Trudeau’s blackface apology rings hollow and highlights anti-Arab stereotypes

An example of commentary without examining the actual policies implemented (eg. appointments, M-103 and follow-up).

His case would be stronger if there was an examination of the Liberal government record, rather than what I consider to be lazy commentary without that balance:

Prime Minister Justin Trudeau has offended, humiliated and hurt several communities in Canada. The images of Trudeau in blackface invoke vile, racist and offensive stereotypes that have been used to deny the common humanity of Black communities across time.

Trudeau wore blackface on several occasions, including at an “Arabian Nights”-themed party where he also wore a stereotypical outfit. He has apologized for the blackface.

Canadians are now reflecting on the impact and significance of the prime minister’s apologies.

Leadership matters

In her recent book, Leading With Dignity author Donna Hicks, based at Harvard’s Weatherhead Center, says leaders play a significant role in creating institutional cultures, including governments. She argues that leaders must genuinely accept other identities if they want to promote the equal dignity and worth of all people.

Trudeau’s conduct ridicules racialized communities. It signals to them that they are second-class citizens. His behaviour must be understood in political and social context.

Trudeau uses anti-Arab clichés in politics

The prime minister invokes anti-Arab tropes when he criticizes Palestinian advocates and their allies who support Boycott, Divestment and Sanctions (BDS) against Israeli occupation. For example, at a town hall in St. Catharines, Ont., in January 2019, Trudeau asserted that those who support BDS violate “Canadian values.”

People can disagree on the purpose or effectiveness of BDS.

But Trudeau’s decision to declare his opponents as un-Canadian is troubling. It invokes anti-Arab stereotypes and can be linked to a larger pattern of discrimination faced by Arabs and Muslims in Canada, groups that are often improperly conflated.

In a recent paper from the Journal of Law and Social Policy, “All Arabs Are Liars,” I examined a sample of human rights cases for common anti-Arab and anti-Muslim stereotypes. My analysis confirmed that Arabs and Muslim are stereotyped as un-Canadian or disloyal to Canada.

Stereotypes impact people’s lives

Stereotypes or negative tropes are not simply insulting. They help maintain a racialized status quo. They cause us to misjudge other people’s motives, abilities and actions.

For example, after the Sept. 11 terrorist attacks, stereotypes influenced the decisions of Canadian officials who falsely concluded that Maher Arar, a Canadian citizen, engineer and father of two, belonged to a foreign terrorist group. The officials’ decisions reflected the belief that Arabs and Muslims are not true Canadians. Such thinking contributed to Arar’s overseas torture. It is also evident in the torture of other Canadian Arab,Muslim men in several overseas instances as determined by a federal commission’s inquiry.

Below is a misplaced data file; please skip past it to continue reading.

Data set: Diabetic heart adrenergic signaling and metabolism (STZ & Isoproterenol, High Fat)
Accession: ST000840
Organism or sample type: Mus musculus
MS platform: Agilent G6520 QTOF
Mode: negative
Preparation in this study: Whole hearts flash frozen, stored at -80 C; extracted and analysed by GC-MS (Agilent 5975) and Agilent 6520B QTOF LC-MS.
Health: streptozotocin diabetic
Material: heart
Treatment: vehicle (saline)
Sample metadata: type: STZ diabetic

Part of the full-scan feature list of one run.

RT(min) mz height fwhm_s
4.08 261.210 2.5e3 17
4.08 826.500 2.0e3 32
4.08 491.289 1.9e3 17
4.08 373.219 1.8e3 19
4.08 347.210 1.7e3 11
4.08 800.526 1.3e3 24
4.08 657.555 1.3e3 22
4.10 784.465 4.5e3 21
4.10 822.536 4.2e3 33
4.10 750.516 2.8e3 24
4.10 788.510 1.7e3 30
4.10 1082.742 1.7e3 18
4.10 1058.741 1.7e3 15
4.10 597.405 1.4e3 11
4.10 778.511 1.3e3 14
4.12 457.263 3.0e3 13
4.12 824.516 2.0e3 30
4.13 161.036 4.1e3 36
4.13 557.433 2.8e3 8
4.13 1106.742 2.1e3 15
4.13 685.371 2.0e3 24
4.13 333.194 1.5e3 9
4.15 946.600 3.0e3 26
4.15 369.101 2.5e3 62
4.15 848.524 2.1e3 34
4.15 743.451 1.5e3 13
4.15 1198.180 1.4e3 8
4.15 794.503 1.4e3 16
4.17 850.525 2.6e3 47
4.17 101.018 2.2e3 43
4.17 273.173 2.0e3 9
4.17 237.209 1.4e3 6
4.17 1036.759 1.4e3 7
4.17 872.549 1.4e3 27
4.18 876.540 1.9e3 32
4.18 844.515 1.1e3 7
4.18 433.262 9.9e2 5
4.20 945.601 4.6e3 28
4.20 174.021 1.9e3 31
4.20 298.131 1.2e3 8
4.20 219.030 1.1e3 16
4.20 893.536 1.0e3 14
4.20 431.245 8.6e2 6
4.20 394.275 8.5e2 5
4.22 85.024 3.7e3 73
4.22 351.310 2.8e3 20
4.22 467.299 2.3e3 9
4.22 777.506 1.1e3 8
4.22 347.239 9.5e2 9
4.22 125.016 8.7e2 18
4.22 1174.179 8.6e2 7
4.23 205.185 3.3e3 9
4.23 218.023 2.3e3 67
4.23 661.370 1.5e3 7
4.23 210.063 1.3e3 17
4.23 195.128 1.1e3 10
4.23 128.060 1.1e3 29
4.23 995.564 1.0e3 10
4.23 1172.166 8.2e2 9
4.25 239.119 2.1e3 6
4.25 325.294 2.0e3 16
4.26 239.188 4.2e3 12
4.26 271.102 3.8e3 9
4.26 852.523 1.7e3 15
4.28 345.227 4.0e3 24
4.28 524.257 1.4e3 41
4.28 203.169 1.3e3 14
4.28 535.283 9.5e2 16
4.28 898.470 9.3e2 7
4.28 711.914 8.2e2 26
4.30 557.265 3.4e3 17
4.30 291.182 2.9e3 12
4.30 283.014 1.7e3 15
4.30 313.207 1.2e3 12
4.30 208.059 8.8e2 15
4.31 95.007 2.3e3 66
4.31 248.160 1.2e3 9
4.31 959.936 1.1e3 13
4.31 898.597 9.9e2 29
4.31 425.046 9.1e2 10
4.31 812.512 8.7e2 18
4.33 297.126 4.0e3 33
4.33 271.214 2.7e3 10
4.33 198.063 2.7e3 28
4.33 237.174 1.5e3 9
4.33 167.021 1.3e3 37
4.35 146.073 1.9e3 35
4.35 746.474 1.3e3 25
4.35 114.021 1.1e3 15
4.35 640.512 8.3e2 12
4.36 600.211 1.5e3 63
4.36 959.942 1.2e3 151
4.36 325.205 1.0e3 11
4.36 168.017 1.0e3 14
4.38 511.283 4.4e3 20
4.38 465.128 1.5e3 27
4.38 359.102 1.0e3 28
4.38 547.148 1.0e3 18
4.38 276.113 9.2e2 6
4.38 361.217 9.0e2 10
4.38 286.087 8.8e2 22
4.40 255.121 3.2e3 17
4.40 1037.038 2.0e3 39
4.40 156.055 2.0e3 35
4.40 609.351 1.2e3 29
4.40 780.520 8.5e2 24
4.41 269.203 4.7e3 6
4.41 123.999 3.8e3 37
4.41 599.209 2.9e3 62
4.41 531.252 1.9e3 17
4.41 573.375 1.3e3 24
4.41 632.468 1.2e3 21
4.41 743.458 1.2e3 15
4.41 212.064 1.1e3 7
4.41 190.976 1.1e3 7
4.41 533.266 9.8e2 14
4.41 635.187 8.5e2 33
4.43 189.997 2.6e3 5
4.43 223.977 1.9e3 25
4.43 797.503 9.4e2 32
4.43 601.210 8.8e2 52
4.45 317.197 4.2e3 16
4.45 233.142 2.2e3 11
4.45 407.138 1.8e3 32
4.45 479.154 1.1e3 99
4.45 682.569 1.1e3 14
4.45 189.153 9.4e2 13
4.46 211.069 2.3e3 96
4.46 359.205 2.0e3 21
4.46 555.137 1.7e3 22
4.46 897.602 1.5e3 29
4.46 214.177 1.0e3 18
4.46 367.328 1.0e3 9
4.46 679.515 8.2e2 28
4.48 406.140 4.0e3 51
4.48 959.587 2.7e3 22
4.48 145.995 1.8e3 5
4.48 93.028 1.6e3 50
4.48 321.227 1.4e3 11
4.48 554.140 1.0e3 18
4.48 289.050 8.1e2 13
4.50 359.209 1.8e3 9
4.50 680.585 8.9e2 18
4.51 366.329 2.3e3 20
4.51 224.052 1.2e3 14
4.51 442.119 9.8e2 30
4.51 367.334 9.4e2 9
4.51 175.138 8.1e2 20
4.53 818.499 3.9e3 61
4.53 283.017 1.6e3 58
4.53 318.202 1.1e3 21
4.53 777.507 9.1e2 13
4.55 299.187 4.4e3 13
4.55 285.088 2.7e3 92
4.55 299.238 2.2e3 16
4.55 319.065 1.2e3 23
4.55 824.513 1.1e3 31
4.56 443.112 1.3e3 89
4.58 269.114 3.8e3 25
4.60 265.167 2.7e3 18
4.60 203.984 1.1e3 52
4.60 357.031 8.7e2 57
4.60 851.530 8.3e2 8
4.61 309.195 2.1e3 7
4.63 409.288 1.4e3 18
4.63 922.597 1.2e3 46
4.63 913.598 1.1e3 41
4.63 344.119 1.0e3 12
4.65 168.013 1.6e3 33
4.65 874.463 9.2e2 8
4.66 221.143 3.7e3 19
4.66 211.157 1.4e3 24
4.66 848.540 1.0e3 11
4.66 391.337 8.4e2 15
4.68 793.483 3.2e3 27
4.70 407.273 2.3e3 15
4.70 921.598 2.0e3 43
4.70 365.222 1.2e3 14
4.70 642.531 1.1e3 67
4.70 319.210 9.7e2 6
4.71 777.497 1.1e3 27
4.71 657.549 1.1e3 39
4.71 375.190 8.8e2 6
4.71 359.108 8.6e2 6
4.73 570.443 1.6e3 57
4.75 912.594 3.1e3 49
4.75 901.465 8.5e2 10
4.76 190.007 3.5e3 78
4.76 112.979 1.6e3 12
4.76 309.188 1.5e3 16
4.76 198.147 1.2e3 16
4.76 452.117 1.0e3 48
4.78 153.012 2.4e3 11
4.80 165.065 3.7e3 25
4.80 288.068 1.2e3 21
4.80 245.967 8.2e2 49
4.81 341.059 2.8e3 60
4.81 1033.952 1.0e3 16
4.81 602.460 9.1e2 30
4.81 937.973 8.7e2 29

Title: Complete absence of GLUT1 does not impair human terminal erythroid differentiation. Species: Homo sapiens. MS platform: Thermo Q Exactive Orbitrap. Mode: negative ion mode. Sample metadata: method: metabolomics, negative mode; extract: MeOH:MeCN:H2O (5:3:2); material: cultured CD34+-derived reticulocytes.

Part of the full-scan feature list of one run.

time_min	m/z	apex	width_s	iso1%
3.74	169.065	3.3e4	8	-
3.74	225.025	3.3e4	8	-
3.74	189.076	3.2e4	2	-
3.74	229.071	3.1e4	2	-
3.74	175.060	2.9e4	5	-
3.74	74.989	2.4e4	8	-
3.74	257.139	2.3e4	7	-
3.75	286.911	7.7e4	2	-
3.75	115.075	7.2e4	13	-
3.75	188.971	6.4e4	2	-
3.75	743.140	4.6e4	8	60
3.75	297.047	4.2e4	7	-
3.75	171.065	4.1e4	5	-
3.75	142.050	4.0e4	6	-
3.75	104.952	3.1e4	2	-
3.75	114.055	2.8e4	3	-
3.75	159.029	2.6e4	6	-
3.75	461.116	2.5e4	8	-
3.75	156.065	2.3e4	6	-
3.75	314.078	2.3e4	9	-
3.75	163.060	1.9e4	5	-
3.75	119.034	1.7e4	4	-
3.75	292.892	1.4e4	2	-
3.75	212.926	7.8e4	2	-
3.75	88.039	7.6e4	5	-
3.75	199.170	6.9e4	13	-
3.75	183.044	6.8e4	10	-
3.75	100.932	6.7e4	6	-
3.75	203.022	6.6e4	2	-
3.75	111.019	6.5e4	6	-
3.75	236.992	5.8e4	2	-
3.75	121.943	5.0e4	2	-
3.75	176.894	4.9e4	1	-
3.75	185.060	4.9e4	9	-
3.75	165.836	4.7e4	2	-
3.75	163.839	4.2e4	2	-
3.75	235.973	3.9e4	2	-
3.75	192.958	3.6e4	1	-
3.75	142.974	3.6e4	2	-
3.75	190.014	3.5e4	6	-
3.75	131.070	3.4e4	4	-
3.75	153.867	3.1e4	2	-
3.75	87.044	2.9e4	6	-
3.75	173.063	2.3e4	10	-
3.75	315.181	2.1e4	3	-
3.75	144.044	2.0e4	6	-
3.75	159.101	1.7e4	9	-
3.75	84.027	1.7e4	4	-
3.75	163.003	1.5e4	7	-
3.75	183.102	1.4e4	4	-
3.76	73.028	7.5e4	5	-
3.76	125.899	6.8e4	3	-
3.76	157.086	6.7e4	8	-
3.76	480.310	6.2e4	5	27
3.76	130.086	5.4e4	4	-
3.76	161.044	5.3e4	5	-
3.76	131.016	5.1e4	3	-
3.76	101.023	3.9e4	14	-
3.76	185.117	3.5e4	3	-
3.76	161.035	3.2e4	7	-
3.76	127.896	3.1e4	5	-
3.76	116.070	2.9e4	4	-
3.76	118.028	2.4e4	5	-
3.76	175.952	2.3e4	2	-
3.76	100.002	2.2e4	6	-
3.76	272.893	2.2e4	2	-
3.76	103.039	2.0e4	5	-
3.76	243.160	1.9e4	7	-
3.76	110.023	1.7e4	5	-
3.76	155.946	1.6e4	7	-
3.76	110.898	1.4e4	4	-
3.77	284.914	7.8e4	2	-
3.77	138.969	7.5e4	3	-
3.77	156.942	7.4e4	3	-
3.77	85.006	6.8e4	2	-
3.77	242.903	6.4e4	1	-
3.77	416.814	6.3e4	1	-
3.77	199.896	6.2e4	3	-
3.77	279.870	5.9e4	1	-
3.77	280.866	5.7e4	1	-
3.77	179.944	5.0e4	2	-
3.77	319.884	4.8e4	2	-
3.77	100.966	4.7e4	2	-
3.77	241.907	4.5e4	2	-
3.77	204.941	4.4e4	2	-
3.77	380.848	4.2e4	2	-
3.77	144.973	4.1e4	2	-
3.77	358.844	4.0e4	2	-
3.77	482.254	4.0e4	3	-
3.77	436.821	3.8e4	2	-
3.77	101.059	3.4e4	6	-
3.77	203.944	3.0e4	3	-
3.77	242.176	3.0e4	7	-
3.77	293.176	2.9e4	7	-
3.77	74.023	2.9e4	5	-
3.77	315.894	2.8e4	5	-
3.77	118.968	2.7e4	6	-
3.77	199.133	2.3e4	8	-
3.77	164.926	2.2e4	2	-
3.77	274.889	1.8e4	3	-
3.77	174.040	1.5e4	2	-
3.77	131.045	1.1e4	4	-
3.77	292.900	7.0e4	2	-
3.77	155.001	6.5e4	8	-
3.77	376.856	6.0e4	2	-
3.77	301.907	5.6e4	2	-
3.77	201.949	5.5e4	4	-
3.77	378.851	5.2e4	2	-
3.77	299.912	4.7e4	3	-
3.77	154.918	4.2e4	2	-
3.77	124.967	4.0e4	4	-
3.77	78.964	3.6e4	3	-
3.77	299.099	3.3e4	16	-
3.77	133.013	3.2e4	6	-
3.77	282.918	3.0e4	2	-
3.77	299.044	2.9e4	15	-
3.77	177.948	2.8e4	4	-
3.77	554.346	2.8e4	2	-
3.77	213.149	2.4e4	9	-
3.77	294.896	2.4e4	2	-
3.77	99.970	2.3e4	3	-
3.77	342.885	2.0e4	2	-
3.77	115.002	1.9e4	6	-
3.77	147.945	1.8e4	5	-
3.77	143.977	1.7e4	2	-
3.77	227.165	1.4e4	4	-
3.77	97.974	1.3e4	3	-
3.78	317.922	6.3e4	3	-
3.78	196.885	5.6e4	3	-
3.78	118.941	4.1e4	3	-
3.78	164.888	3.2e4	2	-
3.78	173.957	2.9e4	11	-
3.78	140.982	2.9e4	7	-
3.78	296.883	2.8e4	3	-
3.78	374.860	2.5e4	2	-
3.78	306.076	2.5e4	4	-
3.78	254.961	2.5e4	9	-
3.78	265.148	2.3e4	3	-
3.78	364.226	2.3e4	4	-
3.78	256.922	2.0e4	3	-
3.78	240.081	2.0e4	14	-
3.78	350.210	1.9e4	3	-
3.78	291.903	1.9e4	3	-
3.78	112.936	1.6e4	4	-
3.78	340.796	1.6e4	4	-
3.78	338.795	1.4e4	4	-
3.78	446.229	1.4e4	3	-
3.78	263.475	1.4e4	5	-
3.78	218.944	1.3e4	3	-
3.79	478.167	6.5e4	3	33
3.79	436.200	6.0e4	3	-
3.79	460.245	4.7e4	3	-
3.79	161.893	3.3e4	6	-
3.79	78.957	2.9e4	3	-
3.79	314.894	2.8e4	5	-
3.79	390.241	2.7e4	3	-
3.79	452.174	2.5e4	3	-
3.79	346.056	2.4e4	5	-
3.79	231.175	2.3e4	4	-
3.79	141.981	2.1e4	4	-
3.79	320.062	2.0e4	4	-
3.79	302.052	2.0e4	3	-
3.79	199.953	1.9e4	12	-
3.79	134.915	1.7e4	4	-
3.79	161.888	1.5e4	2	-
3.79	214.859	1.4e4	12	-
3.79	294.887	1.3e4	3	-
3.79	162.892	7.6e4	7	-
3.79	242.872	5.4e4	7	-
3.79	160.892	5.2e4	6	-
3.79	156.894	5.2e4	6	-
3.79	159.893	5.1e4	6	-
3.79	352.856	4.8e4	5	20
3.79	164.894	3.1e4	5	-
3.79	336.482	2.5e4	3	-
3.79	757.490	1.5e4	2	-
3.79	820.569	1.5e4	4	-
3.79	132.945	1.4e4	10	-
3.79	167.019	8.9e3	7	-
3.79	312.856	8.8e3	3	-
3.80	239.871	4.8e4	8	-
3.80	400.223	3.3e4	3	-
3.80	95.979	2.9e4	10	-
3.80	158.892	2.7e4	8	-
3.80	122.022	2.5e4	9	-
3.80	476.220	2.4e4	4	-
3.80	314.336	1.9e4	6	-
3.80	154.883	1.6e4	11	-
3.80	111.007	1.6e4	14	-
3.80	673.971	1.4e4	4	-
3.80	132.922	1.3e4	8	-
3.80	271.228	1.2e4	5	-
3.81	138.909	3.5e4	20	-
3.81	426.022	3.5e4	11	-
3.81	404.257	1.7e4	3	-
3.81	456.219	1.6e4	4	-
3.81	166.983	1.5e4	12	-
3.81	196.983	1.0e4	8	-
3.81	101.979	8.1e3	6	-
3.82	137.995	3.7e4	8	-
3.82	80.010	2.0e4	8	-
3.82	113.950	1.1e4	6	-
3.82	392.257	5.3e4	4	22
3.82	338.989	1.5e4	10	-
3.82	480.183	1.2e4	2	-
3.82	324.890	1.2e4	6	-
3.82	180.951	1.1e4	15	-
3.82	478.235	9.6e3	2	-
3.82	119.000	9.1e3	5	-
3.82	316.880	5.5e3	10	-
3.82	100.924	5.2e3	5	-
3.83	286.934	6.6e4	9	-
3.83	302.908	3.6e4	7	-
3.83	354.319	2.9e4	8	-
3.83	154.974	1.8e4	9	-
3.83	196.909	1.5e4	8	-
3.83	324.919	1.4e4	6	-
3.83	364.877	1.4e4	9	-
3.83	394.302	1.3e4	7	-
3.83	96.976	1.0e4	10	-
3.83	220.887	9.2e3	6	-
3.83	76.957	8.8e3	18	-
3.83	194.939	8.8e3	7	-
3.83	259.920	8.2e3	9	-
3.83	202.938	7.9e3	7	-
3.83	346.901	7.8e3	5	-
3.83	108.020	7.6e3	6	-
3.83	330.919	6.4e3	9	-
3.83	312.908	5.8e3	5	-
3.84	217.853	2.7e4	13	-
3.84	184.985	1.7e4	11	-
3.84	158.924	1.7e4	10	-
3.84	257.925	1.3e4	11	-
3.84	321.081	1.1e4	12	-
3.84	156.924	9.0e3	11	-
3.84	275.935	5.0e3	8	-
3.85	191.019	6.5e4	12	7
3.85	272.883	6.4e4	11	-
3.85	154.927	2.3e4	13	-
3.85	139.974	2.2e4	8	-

Various studies have confirmed that Arabs and Muslims increasingly face discrimination and stereotyping in policing and national security surveillance. Arabs and Muslims also face discrimination at border sites, public spaces, workplaces, service counters and airports

Arab Canadians face racism

In a recent survey of Arab communities in Ontario undertaken on behalf of the Arab Canadian Lawyers Association with the support of the Law Foundation of Ontario, sociologist Suzanne McMurphy and I found that 27 per cent of people surveyed tried to hide their Arab identities.

When asked why one person explained it was because of the “prejudice and stigma associated with being Arab.” Another said: “Because it is clear to me that racism exists against Arabs and open membership can negatively affect me in the hunt for jobs.”

Unlike U.S. President Donald Trump, the Liberal government has not targeted Arab and Muslim communities. But, it has allowed anti-Arab and anti-Muslim practices to continue. It has failed to explicitly examine how its own policies diminish groups and perpetuate racial inequalities.

A show of diversity is not equity

Some point to the diversity of Trudeau’s team as a sign of his commitment to equality. But diversity and equality are not the same.

Feminists use the phrase “add women and stir” to describe the practice of including women without changing subordinating structures. The same tokenism can be taken towards racial equality.

Trudeau’s team is diverse. But the question is not simply “who does he include?” The problem is also: “On what terms does he include them?” A former Liberal adviser suggests the Trudeau team does not actually value diversity. It simply wants votes from diverse groups without fully including them in its power structures.

Meanwhile, the prime minister acknowledges that racialized people in Canada face discrimination. His apology used terms like “micro-aggressions,” “unconscious bias” and “systemic discrimination”.“

But it’s not clear that he’s internalized those concepts.

Until the prime minister demonstrates a real grasp of the dynamics of discrimination, his apologies will ring hollow.

Source: Trudeau’s blackface apology rings hollow and highlights anti-Arab stereotypes

About Andrew
Andrew blogs and tweets public policy issues, particularly the relationship between the political and bureaucratic levels, citizenship and multiculturalism. His latest book, Policy Arrogance or Innocent Bias, recounts his experience as a senior public servant in this area.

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